Most students move out of the dorms after their second year or so. Tight housing markets across the U.S. and the rising demand for higher education mean universities can’t give students on-campus housing guarantees for the entire 3-5 years they may take to finish their degrees. If students do get on-campus housing when they’re upperclassmen, they’ll usually be placed in on-campus apartments, while other students look off campus for spare rooms in houses or apartments of their own.
Dorm living and apartment living require different sets of responsibilities because they result in different lifestyles. Dorm life means never having to cook (dining hall!) and sharing a bathroom with floormates.
Apartment life means having one's own lease, “adulting” more heavily, and transporting oneself to campus if the apartment isn’t within walking distance from the university. It means being more cognizant of one's impact on someone else’s property, delegating chores between roommates or housemates, and optimizing day-to-day routine to accommodate new challenges like grocery shopping and transportation.
Here are three great ways to help transition from a dorm room to an apartment.
1. Create a checklist of new household necessities
In the dorms, your student didn’t have their own bathroom. In an apartment, they will, and it’s easy to forget how many supplies are involved in maintaining and cleaning areas like bathrooms. The same goes for kitchens and living rooms. Unlike dorm life, apartment life will mean that your student needs the following: pots, pans, dishes, utensils, toilet bowl brushes and cleaners, broom and dustpan, disinfectants, and more.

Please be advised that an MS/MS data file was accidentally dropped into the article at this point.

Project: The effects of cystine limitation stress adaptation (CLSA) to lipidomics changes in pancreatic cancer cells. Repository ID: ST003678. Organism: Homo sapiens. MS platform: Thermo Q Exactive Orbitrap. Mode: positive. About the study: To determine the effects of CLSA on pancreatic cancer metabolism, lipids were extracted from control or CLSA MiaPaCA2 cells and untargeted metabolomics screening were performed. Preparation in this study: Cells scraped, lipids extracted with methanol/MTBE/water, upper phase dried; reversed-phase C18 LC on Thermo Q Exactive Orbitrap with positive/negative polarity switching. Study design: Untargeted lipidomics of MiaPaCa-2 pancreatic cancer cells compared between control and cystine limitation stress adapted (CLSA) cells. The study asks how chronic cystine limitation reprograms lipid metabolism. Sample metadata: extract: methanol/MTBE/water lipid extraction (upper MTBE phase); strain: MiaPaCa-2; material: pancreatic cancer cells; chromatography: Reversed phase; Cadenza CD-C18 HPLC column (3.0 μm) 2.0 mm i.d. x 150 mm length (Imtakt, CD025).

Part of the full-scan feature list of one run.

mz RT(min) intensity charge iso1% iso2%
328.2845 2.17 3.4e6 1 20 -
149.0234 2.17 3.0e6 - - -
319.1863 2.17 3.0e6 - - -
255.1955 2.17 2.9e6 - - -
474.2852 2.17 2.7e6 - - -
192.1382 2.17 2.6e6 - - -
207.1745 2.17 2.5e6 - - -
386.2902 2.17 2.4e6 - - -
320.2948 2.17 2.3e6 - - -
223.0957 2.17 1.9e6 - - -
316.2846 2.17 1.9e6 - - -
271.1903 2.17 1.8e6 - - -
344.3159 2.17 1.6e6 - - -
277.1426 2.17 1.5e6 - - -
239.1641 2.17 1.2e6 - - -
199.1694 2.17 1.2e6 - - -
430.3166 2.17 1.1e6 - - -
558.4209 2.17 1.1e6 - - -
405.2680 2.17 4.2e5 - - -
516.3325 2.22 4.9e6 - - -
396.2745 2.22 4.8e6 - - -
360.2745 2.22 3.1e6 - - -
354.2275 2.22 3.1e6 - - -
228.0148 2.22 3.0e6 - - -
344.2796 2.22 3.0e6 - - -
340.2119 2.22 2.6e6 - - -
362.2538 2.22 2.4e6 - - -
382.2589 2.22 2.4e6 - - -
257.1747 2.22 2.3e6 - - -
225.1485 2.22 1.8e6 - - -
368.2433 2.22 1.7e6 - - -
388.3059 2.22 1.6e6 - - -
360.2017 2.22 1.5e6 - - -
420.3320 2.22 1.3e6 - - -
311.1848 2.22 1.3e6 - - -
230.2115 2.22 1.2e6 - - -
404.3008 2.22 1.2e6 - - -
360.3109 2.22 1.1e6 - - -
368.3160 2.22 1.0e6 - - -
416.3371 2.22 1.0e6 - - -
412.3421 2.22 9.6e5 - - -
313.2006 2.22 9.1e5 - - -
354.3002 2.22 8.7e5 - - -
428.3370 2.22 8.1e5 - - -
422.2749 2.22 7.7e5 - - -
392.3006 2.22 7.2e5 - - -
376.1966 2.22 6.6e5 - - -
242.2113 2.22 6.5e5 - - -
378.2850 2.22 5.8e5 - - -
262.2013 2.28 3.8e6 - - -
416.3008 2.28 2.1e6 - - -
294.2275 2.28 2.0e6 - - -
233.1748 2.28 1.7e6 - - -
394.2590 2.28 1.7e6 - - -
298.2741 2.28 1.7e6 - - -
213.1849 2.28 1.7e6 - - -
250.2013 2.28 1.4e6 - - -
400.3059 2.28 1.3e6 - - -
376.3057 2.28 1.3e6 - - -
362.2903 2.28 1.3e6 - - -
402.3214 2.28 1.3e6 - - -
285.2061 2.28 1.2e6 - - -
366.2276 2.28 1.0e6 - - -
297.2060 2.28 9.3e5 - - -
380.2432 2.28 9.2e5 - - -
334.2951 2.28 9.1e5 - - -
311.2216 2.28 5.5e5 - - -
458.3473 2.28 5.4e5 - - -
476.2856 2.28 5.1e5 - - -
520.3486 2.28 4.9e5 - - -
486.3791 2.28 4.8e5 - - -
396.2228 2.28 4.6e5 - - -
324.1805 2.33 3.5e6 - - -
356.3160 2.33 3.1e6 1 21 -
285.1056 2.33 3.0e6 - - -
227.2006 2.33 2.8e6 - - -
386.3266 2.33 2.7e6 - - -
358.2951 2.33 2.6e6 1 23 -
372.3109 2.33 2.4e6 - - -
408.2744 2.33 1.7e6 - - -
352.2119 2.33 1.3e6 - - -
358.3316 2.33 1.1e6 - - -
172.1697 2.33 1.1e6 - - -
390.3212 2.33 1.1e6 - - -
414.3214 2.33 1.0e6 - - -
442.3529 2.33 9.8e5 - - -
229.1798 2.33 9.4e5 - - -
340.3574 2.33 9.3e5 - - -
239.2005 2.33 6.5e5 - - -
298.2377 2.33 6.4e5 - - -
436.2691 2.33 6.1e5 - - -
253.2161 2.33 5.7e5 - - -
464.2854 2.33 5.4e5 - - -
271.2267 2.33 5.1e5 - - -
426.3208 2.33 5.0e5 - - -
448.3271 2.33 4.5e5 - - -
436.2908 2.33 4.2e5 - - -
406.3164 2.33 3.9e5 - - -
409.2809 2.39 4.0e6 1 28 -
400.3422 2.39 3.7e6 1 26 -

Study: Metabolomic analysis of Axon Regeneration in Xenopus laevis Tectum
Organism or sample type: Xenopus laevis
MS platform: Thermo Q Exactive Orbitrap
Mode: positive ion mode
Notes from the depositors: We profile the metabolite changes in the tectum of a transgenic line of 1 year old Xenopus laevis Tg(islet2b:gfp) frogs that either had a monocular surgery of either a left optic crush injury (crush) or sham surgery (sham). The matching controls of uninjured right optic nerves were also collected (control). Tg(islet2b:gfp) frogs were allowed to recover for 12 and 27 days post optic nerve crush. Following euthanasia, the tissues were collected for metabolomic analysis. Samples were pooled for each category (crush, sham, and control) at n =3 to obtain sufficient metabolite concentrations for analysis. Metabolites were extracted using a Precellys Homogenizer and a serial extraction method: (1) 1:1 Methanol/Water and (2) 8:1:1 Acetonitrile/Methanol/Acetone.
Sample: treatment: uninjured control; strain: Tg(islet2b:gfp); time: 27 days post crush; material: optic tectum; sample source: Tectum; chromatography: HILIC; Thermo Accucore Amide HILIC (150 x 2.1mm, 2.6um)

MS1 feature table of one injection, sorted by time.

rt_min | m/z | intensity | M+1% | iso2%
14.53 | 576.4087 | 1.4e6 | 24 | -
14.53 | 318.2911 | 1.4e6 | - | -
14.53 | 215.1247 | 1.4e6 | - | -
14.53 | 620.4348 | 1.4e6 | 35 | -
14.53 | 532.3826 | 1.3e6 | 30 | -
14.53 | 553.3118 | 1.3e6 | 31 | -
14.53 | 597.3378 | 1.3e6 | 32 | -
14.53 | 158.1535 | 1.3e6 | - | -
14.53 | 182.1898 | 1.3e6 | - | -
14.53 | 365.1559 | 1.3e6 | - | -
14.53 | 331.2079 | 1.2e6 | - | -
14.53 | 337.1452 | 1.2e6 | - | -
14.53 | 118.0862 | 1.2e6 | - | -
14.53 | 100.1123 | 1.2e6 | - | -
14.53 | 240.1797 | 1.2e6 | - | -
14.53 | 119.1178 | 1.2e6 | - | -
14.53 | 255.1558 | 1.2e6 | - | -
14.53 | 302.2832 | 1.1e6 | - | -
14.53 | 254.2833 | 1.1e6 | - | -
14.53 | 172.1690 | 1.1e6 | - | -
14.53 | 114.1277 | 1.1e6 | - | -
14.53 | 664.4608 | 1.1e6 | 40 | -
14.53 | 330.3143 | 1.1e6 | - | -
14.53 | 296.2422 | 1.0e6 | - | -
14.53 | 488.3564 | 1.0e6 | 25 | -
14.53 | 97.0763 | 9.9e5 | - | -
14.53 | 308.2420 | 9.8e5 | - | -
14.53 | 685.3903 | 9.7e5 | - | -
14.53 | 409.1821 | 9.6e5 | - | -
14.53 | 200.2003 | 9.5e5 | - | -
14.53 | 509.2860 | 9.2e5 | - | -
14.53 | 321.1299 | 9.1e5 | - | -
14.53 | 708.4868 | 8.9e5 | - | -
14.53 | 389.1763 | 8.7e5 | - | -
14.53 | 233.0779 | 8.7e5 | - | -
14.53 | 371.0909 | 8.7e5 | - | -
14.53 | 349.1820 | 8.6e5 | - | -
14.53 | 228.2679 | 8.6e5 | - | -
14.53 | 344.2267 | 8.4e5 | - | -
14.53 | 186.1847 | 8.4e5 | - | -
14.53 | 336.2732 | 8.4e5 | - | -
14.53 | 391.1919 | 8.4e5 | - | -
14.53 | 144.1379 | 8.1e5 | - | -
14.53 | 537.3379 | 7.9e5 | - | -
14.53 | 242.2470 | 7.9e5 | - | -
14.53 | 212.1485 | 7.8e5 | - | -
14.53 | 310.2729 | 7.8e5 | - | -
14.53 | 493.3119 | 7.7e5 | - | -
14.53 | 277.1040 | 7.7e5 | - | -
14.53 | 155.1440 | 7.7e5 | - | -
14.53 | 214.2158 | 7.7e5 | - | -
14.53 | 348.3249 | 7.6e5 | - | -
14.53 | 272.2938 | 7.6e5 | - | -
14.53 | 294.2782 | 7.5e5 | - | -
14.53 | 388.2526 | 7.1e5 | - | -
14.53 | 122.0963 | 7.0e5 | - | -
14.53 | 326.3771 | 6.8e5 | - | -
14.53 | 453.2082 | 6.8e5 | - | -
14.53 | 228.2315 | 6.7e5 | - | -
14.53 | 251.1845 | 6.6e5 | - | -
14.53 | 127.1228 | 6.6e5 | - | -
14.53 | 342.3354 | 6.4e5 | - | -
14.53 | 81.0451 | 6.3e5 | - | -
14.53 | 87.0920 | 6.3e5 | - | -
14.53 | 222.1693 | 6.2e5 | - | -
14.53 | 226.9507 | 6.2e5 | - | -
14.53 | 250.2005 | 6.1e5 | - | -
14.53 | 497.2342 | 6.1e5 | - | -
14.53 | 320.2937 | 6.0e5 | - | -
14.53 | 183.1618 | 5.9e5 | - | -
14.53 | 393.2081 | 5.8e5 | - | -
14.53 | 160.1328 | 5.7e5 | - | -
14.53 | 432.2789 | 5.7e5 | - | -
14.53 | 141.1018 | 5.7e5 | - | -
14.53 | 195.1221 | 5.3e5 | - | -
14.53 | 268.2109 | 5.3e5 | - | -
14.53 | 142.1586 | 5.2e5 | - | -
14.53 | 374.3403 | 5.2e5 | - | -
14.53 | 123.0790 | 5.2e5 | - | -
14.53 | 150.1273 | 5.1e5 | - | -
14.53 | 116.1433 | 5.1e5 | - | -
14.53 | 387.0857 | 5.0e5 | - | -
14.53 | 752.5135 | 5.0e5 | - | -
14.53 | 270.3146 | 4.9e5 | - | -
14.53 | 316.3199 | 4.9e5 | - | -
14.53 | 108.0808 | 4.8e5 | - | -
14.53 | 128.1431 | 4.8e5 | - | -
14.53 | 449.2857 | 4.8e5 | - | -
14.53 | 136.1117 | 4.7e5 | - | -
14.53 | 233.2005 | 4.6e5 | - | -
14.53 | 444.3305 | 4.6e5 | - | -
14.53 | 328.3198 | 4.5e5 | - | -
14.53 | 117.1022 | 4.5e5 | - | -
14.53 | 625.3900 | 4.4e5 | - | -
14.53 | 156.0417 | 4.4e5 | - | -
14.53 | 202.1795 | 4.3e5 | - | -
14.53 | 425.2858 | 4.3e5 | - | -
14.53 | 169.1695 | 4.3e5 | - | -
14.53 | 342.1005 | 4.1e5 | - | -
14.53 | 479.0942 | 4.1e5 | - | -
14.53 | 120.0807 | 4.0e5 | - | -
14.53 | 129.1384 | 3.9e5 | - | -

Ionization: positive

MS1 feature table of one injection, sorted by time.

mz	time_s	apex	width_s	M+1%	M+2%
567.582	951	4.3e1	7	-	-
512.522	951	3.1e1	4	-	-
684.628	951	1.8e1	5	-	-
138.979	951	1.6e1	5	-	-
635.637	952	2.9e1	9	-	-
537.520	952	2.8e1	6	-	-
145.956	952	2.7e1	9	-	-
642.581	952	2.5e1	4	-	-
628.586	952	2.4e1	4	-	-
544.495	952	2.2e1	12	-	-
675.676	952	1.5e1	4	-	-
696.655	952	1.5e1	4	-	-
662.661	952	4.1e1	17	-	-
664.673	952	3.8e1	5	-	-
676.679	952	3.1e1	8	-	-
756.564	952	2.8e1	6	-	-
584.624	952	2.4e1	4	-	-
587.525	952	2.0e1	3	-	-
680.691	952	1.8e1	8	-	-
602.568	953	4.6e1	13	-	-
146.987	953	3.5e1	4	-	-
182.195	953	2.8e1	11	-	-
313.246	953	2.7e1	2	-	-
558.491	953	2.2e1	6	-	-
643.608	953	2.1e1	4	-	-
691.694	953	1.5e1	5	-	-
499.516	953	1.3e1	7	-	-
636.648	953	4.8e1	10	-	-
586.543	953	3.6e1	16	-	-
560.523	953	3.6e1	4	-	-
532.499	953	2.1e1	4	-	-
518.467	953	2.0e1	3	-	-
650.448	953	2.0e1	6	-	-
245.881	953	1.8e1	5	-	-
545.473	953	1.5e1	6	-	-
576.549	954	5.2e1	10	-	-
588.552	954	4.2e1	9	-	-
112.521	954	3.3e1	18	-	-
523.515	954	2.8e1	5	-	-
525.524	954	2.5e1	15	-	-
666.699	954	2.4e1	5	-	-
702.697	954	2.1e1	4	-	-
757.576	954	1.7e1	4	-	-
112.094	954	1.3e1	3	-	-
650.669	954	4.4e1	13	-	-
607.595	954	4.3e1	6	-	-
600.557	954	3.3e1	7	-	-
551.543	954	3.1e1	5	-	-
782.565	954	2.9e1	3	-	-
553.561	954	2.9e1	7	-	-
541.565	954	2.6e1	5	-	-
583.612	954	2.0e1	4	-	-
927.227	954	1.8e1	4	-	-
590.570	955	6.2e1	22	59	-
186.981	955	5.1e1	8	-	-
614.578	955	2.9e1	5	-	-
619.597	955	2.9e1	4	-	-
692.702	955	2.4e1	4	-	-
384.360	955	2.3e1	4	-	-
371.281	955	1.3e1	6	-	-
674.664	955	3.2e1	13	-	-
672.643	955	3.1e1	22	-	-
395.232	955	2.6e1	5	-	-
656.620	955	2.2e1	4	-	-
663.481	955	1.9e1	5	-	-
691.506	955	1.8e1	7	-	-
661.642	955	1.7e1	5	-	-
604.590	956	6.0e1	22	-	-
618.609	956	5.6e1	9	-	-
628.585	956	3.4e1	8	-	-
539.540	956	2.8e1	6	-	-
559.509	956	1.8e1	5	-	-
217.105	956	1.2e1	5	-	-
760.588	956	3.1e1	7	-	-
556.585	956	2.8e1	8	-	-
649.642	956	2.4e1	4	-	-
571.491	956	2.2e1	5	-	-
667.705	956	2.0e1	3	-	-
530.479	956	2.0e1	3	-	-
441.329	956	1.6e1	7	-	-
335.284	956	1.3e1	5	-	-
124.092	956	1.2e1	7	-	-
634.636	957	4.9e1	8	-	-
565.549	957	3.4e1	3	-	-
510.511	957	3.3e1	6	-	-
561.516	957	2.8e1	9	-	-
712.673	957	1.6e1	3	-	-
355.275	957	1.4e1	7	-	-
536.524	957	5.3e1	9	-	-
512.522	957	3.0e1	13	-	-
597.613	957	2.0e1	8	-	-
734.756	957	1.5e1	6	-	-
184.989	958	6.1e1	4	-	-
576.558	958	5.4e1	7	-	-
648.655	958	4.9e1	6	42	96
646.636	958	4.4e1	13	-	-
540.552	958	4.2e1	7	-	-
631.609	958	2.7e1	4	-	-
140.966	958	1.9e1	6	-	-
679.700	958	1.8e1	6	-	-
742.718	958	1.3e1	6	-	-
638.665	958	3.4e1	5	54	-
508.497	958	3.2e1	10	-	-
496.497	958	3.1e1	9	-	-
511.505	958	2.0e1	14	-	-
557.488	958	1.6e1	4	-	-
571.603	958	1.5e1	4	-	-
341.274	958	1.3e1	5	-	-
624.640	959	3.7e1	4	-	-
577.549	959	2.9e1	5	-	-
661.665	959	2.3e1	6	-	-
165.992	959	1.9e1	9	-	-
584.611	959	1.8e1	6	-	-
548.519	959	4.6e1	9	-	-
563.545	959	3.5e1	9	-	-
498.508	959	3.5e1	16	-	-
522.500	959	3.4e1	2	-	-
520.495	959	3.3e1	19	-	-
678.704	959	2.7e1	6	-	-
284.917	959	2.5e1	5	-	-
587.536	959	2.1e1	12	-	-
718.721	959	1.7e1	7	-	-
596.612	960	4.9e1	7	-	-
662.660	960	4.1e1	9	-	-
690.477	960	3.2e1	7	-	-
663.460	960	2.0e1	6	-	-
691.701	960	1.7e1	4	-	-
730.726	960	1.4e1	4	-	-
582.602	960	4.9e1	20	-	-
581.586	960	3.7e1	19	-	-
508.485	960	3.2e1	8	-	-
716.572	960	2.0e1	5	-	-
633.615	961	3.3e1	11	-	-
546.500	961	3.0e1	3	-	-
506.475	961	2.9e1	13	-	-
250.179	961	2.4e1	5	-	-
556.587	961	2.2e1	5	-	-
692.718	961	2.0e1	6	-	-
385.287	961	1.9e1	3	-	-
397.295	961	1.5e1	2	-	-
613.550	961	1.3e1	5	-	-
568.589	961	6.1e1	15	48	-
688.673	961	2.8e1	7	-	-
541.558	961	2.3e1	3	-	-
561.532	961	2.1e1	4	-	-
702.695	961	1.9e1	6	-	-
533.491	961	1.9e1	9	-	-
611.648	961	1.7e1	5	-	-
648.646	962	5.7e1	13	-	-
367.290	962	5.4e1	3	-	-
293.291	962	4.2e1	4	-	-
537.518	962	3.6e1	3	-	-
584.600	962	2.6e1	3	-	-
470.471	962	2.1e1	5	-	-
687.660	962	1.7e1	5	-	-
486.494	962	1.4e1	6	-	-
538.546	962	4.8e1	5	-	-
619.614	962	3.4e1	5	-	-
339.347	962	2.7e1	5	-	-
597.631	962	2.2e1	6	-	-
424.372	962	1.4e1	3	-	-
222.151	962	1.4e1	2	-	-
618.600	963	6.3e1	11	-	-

2. Read through apartment lease together
Leases are extremely confusing when you’ve never had to read one (or sign one) before. Your student may have questions about the language in this document, the clauses to which they must agree, and the legal ins and outs of a rental lease. Walk through the different sections with your student (ideally before they sign it, if possible) and make sure your student is clear on what is expected of them as a tenant as well as what rights and responsibilities to which they are entitled.
This will be a huge help for them especially if a dispute arises or there is some sort of breach in the lease. It’s generally a good practice to understand the terms of your student’s lease, especially if you are involved in the rental process (perhaps as a rent “guarantor”).
3. Create a budget template
Apartment living can be less expensive than dorm living (on-campus housing rates are incredibly high), yet it can be trickier because your student may have multiple bills and expenses to juggle between rent, utilities, potentially cell phone bills, and food costs. To make sure your student is money-smart, offer to start a spreadsheet template with them to map out their sources of income and where it will go each month. Google Sheets is a great tool for this!
When moving into an apartment, it’s also good to ensure your student knows how to navigate their checking account versus their savings account, and to help them create these accounts if your student doesn’t have them. Teach them about transferring money between accounts, and show them how to review their purchase history so that they aren’t blowing money unconsciously. This is a life skill that can make a huge difference in your student’s life and keep them out of financial emergencies.
If your student receives financial aid, include these allotments in the money plan and practice making records of payments and deposits so that your student continues this habit upon moving into their new place. Your student will find they have much more autonomy and independence in an apartment than in the dorms. While they’ll likely still have housemates, they will have the space to cook their own meals and even take baths if their new space has a tub (baths are very hard to come by in the dorms!)